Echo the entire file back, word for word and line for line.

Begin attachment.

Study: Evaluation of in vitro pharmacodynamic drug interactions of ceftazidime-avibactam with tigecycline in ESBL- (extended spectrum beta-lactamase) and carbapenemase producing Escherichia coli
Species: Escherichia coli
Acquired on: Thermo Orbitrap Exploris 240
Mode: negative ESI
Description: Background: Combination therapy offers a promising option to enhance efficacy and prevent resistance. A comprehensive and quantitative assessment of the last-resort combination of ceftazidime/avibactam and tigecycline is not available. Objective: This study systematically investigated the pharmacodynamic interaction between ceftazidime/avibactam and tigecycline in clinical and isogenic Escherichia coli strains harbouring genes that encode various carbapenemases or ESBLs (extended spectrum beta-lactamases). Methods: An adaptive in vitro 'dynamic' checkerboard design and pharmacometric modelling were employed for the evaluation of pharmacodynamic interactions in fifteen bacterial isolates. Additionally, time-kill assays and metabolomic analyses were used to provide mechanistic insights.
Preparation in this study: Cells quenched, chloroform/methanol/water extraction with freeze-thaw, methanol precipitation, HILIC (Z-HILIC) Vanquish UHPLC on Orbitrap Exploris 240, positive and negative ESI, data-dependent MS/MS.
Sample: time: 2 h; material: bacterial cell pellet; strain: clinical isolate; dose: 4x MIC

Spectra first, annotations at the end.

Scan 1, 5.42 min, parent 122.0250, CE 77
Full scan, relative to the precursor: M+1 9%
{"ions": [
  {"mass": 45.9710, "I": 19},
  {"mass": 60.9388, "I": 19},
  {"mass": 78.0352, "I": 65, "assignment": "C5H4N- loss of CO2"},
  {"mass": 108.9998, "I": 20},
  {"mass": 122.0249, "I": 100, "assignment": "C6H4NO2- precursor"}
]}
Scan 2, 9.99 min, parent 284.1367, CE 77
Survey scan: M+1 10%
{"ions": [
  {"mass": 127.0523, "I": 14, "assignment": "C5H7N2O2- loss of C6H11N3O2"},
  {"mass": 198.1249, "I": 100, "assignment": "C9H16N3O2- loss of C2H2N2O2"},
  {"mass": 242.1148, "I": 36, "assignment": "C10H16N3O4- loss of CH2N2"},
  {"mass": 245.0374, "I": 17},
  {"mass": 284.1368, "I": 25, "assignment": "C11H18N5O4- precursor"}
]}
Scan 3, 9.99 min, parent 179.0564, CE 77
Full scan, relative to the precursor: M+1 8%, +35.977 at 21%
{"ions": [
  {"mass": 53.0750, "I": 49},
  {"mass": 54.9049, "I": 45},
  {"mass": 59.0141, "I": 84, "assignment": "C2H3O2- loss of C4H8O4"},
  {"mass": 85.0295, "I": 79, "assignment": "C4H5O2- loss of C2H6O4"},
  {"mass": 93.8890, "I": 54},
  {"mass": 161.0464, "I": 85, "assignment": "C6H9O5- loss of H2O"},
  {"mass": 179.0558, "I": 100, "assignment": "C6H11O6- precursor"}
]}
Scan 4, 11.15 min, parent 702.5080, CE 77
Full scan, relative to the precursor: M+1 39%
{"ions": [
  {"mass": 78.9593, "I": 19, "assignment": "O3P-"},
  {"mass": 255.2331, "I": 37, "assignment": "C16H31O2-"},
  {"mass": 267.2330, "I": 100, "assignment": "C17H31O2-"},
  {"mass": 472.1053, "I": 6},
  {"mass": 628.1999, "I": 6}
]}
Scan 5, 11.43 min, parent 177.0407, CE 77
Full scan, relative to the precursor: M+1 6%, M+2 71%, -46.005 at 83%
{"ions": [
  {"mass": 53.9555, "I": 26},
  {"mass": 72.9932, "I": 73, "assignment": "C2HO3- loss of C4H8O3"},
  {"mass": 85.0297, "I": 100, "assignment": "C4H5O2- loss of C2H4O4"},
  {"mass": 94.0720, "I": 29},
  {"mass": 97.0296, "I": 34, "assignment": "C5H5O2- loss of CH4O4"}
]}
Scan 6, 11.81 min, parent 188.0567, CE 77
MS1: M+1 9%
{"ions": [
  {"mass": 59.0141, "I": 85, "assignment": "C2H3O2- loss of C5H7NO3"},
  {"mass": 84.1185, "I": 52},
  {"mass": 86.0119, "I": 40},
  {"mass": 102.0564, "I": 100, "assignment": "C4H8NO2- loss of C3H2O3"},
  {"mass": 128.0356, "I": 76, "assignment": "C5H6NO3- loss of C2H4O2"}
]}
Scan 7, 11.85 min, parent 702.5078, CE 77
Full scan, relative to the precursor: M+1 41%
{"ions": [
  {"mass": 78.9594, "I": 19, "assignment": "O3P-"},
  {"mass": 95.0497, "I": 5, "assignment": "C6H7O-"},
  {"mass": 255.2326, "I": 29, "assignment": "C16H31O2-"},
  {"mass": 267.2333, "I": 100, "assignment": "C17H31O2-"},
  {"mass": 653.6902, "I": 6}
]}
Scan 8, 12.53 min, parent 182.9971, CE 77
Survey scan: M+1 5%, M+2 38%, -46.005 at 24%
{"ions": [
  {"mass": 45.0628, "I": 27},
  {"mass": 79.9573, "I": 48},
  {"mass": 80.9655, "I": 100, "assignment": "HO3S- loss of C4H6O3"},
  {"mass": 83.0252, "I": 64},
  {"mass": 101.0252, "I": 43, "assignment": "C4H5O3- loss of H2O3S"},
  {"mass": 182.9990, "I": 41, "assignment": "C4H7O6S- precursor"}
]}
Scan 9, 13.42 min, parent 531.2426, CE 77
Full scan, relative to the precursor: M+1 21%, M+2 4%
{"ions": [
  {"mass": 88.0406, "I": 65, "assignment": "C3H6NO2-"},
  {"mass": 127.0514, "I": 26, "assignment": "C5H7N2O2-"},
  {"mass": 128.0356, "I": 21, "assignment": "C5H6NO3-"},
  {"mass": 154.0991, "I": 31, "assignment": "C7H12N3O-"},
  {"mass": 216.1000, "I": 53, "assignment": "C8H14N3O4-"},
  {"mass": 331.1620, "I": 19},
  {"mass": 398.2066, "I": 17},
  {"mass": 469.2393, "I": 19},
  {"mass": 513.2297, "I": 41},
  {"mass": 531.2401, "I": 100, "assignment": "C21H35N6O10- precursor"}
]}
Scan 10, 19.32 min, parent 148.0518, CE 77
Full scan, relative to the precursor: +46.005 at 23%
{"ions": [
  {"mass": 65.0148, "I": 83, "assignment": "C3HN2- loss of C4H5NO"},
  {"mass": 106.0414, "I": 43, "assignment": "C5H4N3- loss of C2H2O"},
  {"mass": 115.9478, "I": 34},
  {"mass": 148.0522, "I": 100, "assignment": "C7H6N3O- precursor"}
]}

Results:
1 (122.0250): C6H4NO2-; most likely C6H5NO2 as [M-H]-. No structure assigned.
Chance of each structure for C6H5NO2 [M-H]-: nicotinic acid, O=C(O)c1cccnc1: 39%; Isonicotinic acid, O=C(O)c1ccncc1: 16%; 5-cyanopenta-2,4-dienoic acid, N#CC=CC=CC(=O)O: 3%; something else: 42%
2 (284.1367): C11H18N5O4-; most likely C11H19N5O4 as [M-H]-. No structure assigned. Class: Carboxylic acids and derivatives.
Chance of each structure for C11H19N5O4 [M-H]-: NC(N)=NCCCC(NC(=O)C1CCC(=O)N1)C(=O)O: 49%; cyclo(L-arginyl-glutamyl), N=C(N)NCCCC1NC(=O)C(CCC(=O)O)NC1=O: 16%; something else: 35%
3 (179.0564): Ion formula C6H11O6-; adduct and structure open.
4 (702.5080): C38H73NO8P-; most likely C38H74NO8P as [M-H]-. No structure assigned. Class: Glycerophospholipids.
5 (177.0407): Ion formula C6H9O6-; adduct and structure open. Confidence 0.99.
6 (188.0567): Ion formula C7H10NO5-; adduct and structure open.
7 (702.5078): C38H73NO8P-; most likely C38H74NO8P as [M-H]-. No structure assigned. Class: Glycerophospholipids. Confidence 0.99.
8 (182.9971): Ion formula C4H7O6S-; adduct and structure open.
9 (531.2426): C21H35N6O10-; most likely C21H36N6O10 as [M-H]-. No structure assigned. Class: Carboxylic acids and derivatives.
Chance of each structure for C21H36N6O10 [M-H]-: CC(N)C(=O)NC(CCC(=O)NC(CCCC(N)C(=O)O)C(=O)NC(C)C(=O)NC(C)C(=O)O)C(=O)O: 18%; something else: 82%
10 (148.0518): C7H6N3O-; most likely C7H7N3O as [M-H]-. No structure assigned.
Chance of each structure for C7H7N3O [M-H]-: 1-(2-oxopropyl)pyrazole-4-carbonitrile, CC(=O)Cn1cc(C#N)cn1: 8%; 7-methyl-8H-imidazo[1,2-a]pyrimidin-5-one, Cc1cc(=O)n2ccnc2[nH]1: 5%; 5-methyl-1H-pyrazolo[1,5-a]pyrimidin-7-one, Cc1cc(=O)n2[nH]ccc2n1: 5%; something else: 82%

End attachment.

Study: Evaluation of in vitro pharmacodynamic drug interactions of ceftazidime-avibactam with tigecycline in ESBL- (extended spectrum beta-lactamase) and carbapenemase producing Escherichia coli
Species: Escherichia coli
Acquired on: Thermo Orbitrap Exploris 240
Mode: negative ESI
Description: Background: Combination therapy offers a promising option to enhance efficacy and prevent resistance. A comprehensive and quantitative assessment of the last-resort combination of ceftazidime/avibactam and tigecycline is not available. Objective: This study systematically investigated the pharmacodynamic interaction between ceftazidime/avibactam and tigecycline in clinical and isogenic Escherichia coli strains harbouring genes that encode various carbapenemases or ESBLs (extended spectrum beta-lactamases). Methods: An adaptive in vitro 'dynamic' checkerboard design and pharmacometric modelling were employed for the evaluation of pharmacodynamic interactions in fifteen bacterial isolates. Additionally, time-kill assays and metabolomic analyses were used to provide mechanistic insights.
Preparation in this study: Cells quenched, chloroform/methanol/water extraction with freeze-thaw, methanol precipitation, HILIC (Z-HILIC) Vanquish UHPLC on Orbitrap Exploris 240, positive and negative ESI, data-dependent MS/MS.
Sample: time: 2 h; material: bacterial cell pellet; strain: clinical isolate; dose: 4x MIC

Spectra first, annotations at the end.

Scan 1, 5.42 min, parent 122.0250, CE 77
Full scan, relative to the precursor: M+1 9%
{"ions": [
  {"mass": 45.9710, "I": 19},
  {"mass": 60.9388, "I": 19},
  {"mass": 78.0352, "I": 65, "assignment": "C5H4N- loss of CO2"},
  {"mass": 108.9998, "I": 20},
  {"mass": 122.0249, "I": 100, "assignment": "C6H4NO2- precursor"}
]}
Scan 2, 9.99 min, parent 284.1367, CE 77
Survey scan: M+1 10%
{"ions": [
  {"mass": 127.0523, "I": 14, "assignment": "C5H7N2O2- loss of C6H11N3O2"},
  {"mass": 198.1249, "I": 100, "assignment": "C9H16N3O2- loss of C2H2N2O2"},
  {"mass": 242.1148, "I": 36, "assignment": "C10H16N3O4- loss of CH2N2"},
  {"mass": 245.0374, "I": 17},
  {"mass": 284.1368, "I": 25, "assignment": "C11H18N5O4- precursor"}
]}
Scan 3, 9.99 min, parent 179.0564, CE 77
Full scan, relative to the precursor: M+1 8%, +35.977 at 21%
{"ions": [
  {"mass": 53.0750, "I": 49},
  {"mass": 54.9049, "I": 45},
  {"mass": 59.0141, "I": 84, "assignment": "C2H3O2- loss of C4H8O4"},
  {"mass": 85.0295, "I": 79, "assignment": "C4H5O2- loss of C2H6O4"},
  {"mass": 93.8890, "I": 54},
  {"mass": 161.0464, "I": 85, "assignment": "C6H9O5- loss of H2O"},
  {"mass": 179.0558, "I": 100, "assignment": "C6H11O6- precursor"}
]}
Scan 4, 11.15 min, parent 702.5080, CE 77
Full scan, relative to the precursor: M+1 39%
{"ions": [
  {"mass": 78.9593, "I": 19, "assignment": "O3P-"},
  {"mass": 255.2331, "I": 37, "assignment": "C16H31O2-"},
  {"mass": 267.2330, "I": 100, "assignment": "C17H31O2-"},
  {"mass": 472.1053, "I": 6},
  {"mass": 628.1999, "I": 6}
]}
Scan 5, 11.43 min, parent 177.0407, CE 77
Full scan, relative to the precursor: M+1 6%, M+2 71%, -46.005 at 83%
{"ions": [
  {"mass": 53.9555, "I": 26},
  {"mass": 72.9932, "I": 73, "assignment": "C2HO3- loss of C4H8O3"},
  {"mass": 85.0297, "I": 100, "assignment": "C4H5O2- loss of C2H4O4"},
  {"mass": 94.0720, "I": 29},
  {"mass": 97.0296, "I": 34, "assignment": "C5H5O2- loss of CH4O4"}
]}
Scan 6, 11.81 min, parent 188.0567, CE 77
MS1: M+1 9%
{"ions": [
  {"mass": 59.0141, "I": 85, "assignment": "C2H3O2- loss of C5H7NO3"},
  {"mass": 84.1185, "I": 52},
  {"mass": 86.0119, "I": 40},
  {"mass": 102.0564, "I": 100, "assignment": "C4H8NO2- loss of C3H2O3"},
  {"mass": 128.0356, "I": 76, "assignment": "C5H6NO3- loss of C2H4O2"}
]}
Scan 7, 11.85 min, parent 702.5078, CE 77
Full scan, relative to the precursor: M+1 41%
{"ions": [
  {"mass": 78.9594, "I": 19, "assignment": "O3P-"},
  {"mass": 95.0497, "I": 5, "assignment": "C6H7O-"},
  {"mass": 255.2326, "I": 29, "assignment": "C16H31O2-"},
  {"mass": 267.2333, "I": 100, "assignment": "C17H31O2-"},
  {"mass": 653.6902, "I": 6}
]}
Scan 8, 12.53 min, parent 182.9971, CE 77
Survey scan: M+1 5%, M+2 38%, -46.005 at 24%
{"ions": [
  {"mass": 45.0628, "I": 27},
  {"mass": 79.9573, "I": 48},
  {"mass": 80.9655, "I": 100, "assignment": "HO3S- loss of C4H6O3"},
  {"mass": 83.0252, "I": 64},
  {"mass": 101.0252, "I": 43, "assignment": "C4H5O3- loss of H2O3S"},
  {"mass": 182.9990, "I": 41, "assignment": "C4H7O6S- precursor"}
]}
Scan 9, 13.42 min, parent 531.2426, CE 77
Full scan, relative to the precursor: M+1 21%, M+2 4%
{"ions": [
  {"mass": 88.0406, "I": 65, "assignment": "C3H6NO2-"},
  {"mass": 127.0514, "I": 26, "assignment": "C5H7N2O2-"},
  {"mass": 128.0356, "I": 21, "assignment": "C5H6NO3-"},
  {"mass": 154.0991, "I": 31, "assignment": "C7H12N3O-"},
  {"mass": 216.1000, "I": 53, "assignment": "C8H14N3O4-"},
  {"mass": 331.1620, "I": 19},
  {"mass": 398.2066, "I": 17},
  {"mass": 469.2393, "I": 19},
  {"mass": 513.2297, "I": 41},
  {"mass": 531.2401, "I": 100, "assignment": "C21H35N6O10- precursor"}
]}
Scan 10, 19.32 min, parent 148.0518, CE 77
Full scan, relative to the precursor: +46.005 at 23%
{"ions": [
  {"mass": 65.0148, "I": 83, "assignment": "C3HN2- loss of C4H5NO"},
  {"mass": 106.0414, "I": 43, "assignment": "C5H4N3- loss of C2H2O"},
  {"mass": 115.9478, "I": 34},
  {"mass": 148.0522, "I": 100, "assignment": "C7H6N3O- precursor"}
]}

Results:
1 (122.0250): C6H4NO2-; most likely C6H5NO2 as [M-H]-. No structure assigned.
Chance of each structure for C6H5NO2 [M-H]-: nicotinic acid, O=C(O)c1cccnc1: 39%; Isonicotinic acid, O=C(O)c1ccncc1: 16%; 5-cyanopenta-2,4-dienoic acid, N#CC=CC=CC(=O)O: 3%; something else: 42%
2 (284.1367): C11H18N5O4-; most likely C11H19N5O4 as [M-H]-. No structure assigned. Class: Carboxylic acids and derivatives.
Chance of each structure for C11H19N5O4 [M-H]-: NC(N)=NCCCC(NC(=O)C1CCC(=O)N1)C(=O)O: 49%; cyclo(L-arginyl-glutamyl), N=C(N)NCCCC1NC(=O)C(CCC(=O)O)NC1=O: 16%; something else: 35%
3 (179.0564): Ion formula C6H11O6-; adduct and structure open.
4 (702.5080): C38H73NO8P-; most likely C38H74NO8P as [M-H]-. No structure assigned. Class: Glycerophospholipids.
5 (177.0407): Ion formula C6H9O6-; adduct and structure open. Confidence 0.99.
6 (188.0567): Ion formula C7H10NO5-; adduct and structure open.
7 (702.5078): C38H73NO8P-; most likely C38H74NO8P as [M-H]-. No structure assigned. Class: Glycerophospholipids. Confidence 0.99.
8 (182.9971): Ion formula C4H7O6S-; adduct and structure open.
9 (531.2426): C21H35N6O10-; most likely C21H36N6O10 as [M-H]-. No structure assigned. Class: Carboxylic acids and derivatives.
Chance of each structure for C21H36N6O10 [M-H]-: CC(N)C(=O)NC(CCC(=O)NC(CCCC(N)C(=O)O)C(=O)NC(C)C(=O)NC(C)C(=O)O)C(=O)O: 18%; something else: 82%
10 (148.0518): C7H6N3O-; most likely C7H7N3O as [M-H]-. No structure assigned.
Chance of each structure for C7H7N3O [M-H]-: 1-(2-oxopropyl)pyrazole-4-carbonitrile, CC(=O)Cn1cc(C#N)cn1: 8%; 7-methyl-8H-imidazo[1,2-a]pyrimidin-5-one, Cc1cc(=O)n2ccnc2[nH]1: 5%; 5-methyl-1H-pyrazolo[1,5-a]pyrimidin-7-one, Cc1cc(=O)n2[nH]ccc2n1: 5%; something else: 82%